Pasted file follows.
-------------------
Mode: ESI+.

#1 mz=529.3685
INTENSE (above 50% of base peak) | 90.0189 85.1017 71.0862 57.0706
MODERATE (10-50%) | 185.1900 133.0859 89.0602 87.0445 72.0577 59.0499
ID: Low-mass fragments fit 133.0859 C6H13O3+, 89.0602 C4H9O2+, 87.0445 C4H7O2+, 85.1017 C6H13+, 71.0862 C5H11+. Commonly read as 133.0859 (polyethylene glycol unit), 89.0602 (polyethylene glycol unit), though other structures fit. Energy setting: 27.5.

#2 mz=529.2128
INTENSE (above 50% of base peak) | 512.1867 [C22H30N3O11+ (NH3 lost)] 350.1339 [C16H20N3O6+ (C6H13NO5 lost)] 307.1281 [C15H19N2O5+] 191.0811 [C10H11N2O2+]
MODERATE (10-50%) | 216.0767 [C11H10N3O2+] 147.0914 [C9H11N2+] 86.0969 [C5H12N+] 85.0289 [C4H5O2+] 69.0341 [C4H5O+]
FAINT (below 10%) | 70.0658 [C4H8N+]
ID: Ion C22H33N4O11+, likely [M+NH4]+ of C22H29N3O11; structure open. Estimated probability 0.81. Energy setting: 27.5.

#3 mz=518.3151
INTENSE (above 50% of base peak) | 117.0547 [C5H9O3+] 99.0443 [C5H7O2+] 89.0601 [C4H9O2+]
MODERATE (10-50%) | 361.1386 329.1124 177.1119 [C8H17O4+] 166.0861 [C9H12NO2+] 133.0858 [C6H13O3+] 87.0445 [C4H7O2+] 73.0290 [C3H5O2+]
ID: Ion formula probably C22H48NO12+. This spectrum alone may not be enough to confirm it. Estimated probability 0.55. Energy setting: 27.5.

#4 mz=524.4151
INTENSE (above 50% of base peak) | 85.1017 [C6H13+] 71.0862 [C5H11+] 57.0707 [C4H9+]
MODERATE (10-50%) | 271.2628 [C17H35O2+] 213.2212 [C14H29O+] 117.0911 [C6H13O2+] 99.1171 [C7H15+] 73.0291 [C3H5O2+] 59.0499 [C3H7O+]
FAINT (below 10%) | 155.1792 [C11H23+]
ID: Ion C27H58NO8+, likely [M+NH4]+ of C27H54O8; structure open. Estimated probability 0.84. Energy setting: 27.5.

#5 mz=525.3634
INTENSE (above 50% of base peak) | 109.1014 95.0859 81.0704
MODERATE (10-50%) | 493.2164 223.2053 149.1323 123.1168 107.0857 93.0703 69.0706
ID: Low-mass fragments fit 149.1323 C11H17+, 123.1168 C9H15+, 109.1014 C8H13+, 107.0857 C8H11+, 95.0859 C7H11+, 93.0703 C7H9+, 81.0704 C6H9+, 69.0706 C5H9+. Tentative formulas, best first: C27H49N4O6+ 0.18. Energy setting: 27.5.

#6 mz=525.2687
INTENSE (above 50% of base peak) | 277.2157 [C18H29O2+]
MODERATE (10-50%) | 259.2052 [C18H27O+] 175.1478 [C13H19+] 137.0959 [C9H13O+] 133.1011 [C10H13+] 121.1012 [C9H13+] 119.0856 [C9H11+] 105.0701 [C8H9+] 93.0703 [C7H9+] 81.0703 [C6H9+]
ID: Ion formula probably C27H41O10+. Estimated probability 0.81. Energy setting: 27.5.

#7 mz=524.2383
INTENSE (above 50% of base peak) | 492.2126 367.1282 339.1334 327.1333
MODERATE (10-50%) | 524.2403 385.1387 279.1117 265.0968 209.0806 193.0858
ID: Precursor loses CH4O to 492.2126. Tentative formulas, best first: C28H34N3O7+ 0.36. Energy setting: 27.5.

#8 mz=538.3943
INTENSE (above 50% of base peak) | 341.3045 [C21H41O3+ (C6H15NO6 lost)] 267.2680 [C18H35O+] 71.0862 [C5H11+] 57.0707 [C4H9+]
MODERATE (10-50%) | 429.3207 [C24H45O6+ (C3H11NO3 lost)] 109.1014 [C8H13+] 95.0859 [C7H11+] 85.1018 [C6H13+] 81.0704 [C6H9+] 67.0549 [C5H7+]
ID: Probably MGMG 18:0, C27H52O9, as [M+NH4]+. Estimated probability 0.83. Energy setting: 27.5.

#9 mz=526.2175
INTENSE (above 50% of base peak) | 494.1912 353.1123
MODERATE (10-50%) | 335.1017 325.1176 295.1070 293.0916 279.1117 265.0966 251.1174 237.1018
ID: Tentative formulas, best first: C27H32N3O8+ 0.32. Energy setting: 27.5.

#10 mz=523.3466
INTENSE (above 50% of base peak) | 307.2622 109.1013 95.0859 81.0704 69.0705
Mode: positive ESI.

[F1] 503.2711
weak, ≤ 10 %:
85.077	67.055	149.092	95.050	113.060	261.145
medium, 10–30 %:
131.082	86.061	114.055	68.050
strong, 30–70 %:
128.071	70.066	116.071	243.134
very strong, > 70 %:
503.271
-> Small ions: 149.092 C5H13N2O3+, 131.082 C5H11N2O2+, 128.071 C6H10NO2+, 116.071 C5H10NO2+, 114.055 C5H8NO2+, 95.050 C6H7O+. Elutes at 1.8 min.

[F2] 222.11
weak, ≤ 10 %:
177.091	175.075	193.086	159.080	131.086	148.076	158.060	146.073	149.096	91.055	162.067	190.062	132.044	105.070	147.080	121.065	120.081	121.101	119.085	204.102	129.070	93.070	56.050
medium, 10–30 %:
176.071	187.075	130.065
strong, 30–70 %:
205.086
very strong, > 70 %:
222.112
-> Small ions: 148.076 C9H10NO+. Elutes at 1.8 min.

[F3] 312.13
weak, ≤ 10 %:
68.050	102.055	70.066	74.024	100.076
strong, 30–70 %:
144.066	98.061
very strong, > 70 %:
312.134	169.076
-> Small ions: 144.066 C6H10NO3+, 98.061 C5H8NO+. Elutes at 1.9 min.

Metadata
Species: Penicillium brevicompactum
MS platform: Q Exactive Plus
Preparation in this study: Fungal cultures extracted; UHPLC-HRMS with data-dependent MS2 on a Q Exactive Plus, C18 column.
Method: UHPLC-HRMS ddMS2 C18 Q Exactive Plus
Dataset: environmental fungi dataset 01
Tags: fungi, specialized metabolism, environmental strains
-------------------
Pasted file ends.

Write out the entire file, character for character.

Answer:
Mode: ESI+.

#1 mz=529.3685
INTENSE (above 50% of base peak) | 90.0189 85.1017 71.0862 57.0706
MODERATE (10-50%) | 185.1900 133.0859 89.0602 87.0445 72.0577 59.0499
ID: Low-mass fragments fit 133.0859 C6H13O3+, 89.0602 C4H9O2+, 87.0445 C4H7O2+, 85.1017 C6H13+, 71.0862 C5H11+. Commonly read as 133.0859 (polyethylene glycol unit), 89.0602 (polyethylene glycol unit), though other structures fit. Energy setting: 27.5.

#2 mz=529.2128
INTENSE (above 50% of base peak) | 512.1867 [C22H30N3O11+ (NH3 lost)] 350.1339 [C16H20N3O6+ (C6H13NO5 lost)] 307.1281 [C15H19N2O5+] 191.0811 [C10H11N2O2+]
MODERATE (10-50%) | 216.0767 [C11H10N3O2+] 147.0914 [C9H11N2+] 86.0969 [C5H12N+] 85.0289 [C4H5O2+] 69.0341 [C4H5O+]
FAINT (below 10%) | 70.0658 [C4H8N+]
ID: Ion C22H33N4O11+, likely [M+NH4]+ of C22H29N3O11; structure open. Estimated probability 0.81. Energy setting: 27.5.

#3 mz=518.3151
INTENSE (above 50% of base peak) | 117.0547 [C5H9O3+] 99.0443 [C5H7O2+] 89.0601 [C4H9O2+]
MODERATE (10-50%) | 361.1386 329.1124 177.1119 [C8H17O4+] 166.0861 [C9H12NO2+] 133.0858 [C6H13O3+] 87.0445 [C4H7O2+] 73.0290 [C3H5O2+]
ID: Ion formula probably C22H48NO12+. This spectrum alone may not be enough to confirm it. Estimated probability 0.55. Energy setting: 27.5.

#4 mz=524.4151
INTENSE (above 50% of base peak) | 85.1017 [C6H13+] 71.0862 [C5H11+] 57.0707 [C4H9+]
MODERATE (10-50%) | 271.2628 [C17H35O2+] 213.2212 [C14H29O+] 117.0911 [C6H13O2+] 99.1171 [C7H15+] 73.0291 [C3H5O2+] 59.0499 [C3H7O+]
FAINT (below 10%) | 155.1792 [C11H23+]
ID: Ion C27H58NO8+, likely [M+NH4]+ of C27H54O8; structure open. Estimated probability 0.84. Energy setting: 27.5.

#5 mz=525.3634
INTENSE (above 50% of base peak) | 109.1014 95.0859 81.0704
MODERATE (10-50%) | 493.2164 223.2053 149.1323 123.1168 107.0857 93.0703 69.0706
ID: Low-mass fragments fit 149.1323 C11H17+, 123.1168 C9H15+, 109.1014 C8H13+, 107.0857 C8H11+, 95.0859 C7H11+, 93.0703 C7H9+, 81.0704 C6H9+, 69.0706 C5H9+. Tentative formulas, best first: C27H49N4O6+ 0.18. Energy setting: 27.5.

#6 mz=525.2687
INTENSE (above 50% of base peak) | 277.2157 [C18H29O2+]
MODERATE (10-50%) | 259.2052 [C18H27O+] 175.1478 [C13H19+] 137.0959 [C9H13O+] 133.1011 [C10H13+] 121.1012 [C9H13+] 119.0856 [C9H11+] 105.0701 [C8H9+] 93.0703 [C7H9+] 81.0703 [C6H9+]
ID: Ion formula probably C27H41O10+. Estimated probability 0.81. Energy setting: 27.5.

#7 mz=524.2383
INTENSE (above 50% of base peak) | 492.2126 367.1282 339.1334 327.1333
MODERATE (10-50%) | 524.2403 385.1387 279.1117 265.0968 209.0806 193.0858
ID: Precursor loses CH4O to 492.2126. Tentative formulas, best first: C28H34N3O7+ 0.36. Energy setting: 27.5.

#8 mz=538.3943
INTENSE (above 50% of base peak) | 341.3045 [C21H41O3+ (C6H15NO6 lost)] 267.2680 [C18H35O+] 71.0862 [C5H11+] 57.0707 [C4H9+]
MODERATE (10-50%) | 429.3207 [C24H45O6+ (C3H11NO3 lost)] 109.1014 [C8H13+] 95.0859 [C7H11+] 85.1018 [C6H13+] 81.0704 [C6H9+] 67.0549 [C5H7+]
ID: Probably MGMG 18:0, C27H52O9, as [M+NH4]+. Estimated probability 0.83. Energy setting: 27.5.

#9 mz=526.2175
INTENSE (above 50% of base peak) | 494.1912 353.1123
MODERATE (10-50%) | 335.1017 325.1176 295.1070 293.0916 279.1117 265.0966 251.1174 237.1018
ID: Tentative formulas, best first: C27H32N3O8+ 0.32. Energy setting: 27.5.

#10 mz=523.3466
INTENSE (above 50% of base peak) | 307.2622 109.1013 95.0859 81.0704 69.0705
Mode: positive ESI.

[F1] 503.2711
weak, ≤ 10 %:
85.077	67.055	149.092	95.050	113.060	261.145
medium, 10–30 %:
131.082	86.061	114.055	68.050
strong, 30–70 %:
128.071	70.066	116.071	243.134
very strong, > 70 %:
503.271
-> Small ions: 149.092 C5H13N2O3+, 131.082 C5H11N2O2+, 128.071 C6H10NO2+, 116.071 C5H10NO2+, 114.055 C5H8NO2+, 95.050 C6H7O+. Elutes at 1.8 min.

[F2] 222.11
weak, ≤ 10 %:
177.091	175.075	193.086	159.080	131.086	148.076	158.060	146.073	149.096	91.055	162.067	190.062	132.044	105.070	147.080	121.065	120.081	121.101	119.085	204.102	129.070	93.070	56.050
medium, 10–30 %:
176.071	187.075	130.065
strong, 30–70 %:
205.086
very strong, > 70 %:
222.112
-> Small ions: 148.076 C9H10NO+. Elutes at 1.8 min.

[F3] 312.13
weak, ≤ 10 %:
68.050	102.055	70.066	74.024	100.076
strong, 30–70 %:
144.066	98.061
very strong, > 70 %:
312.134	169.076
-> Small ions: 144.066 C6H10NO3+, 98.061 C5H8NO+. Elutes at 1.9 min.

Metadata
Species: Penicillium brevicompactum
MS platform: Q Exactive Plus
Preparation in this study: Fungal cultures extracted; UHPLC-HRMS with data-dependent MS2 on a Q Exactive Plus, C18 column.
Method: UHPLC-HRMS ddMS2 C18 Q Exactive Plus
Dataset: environmental fungi dataset 01
Tags: fungi, specialized metabolism, environmental strains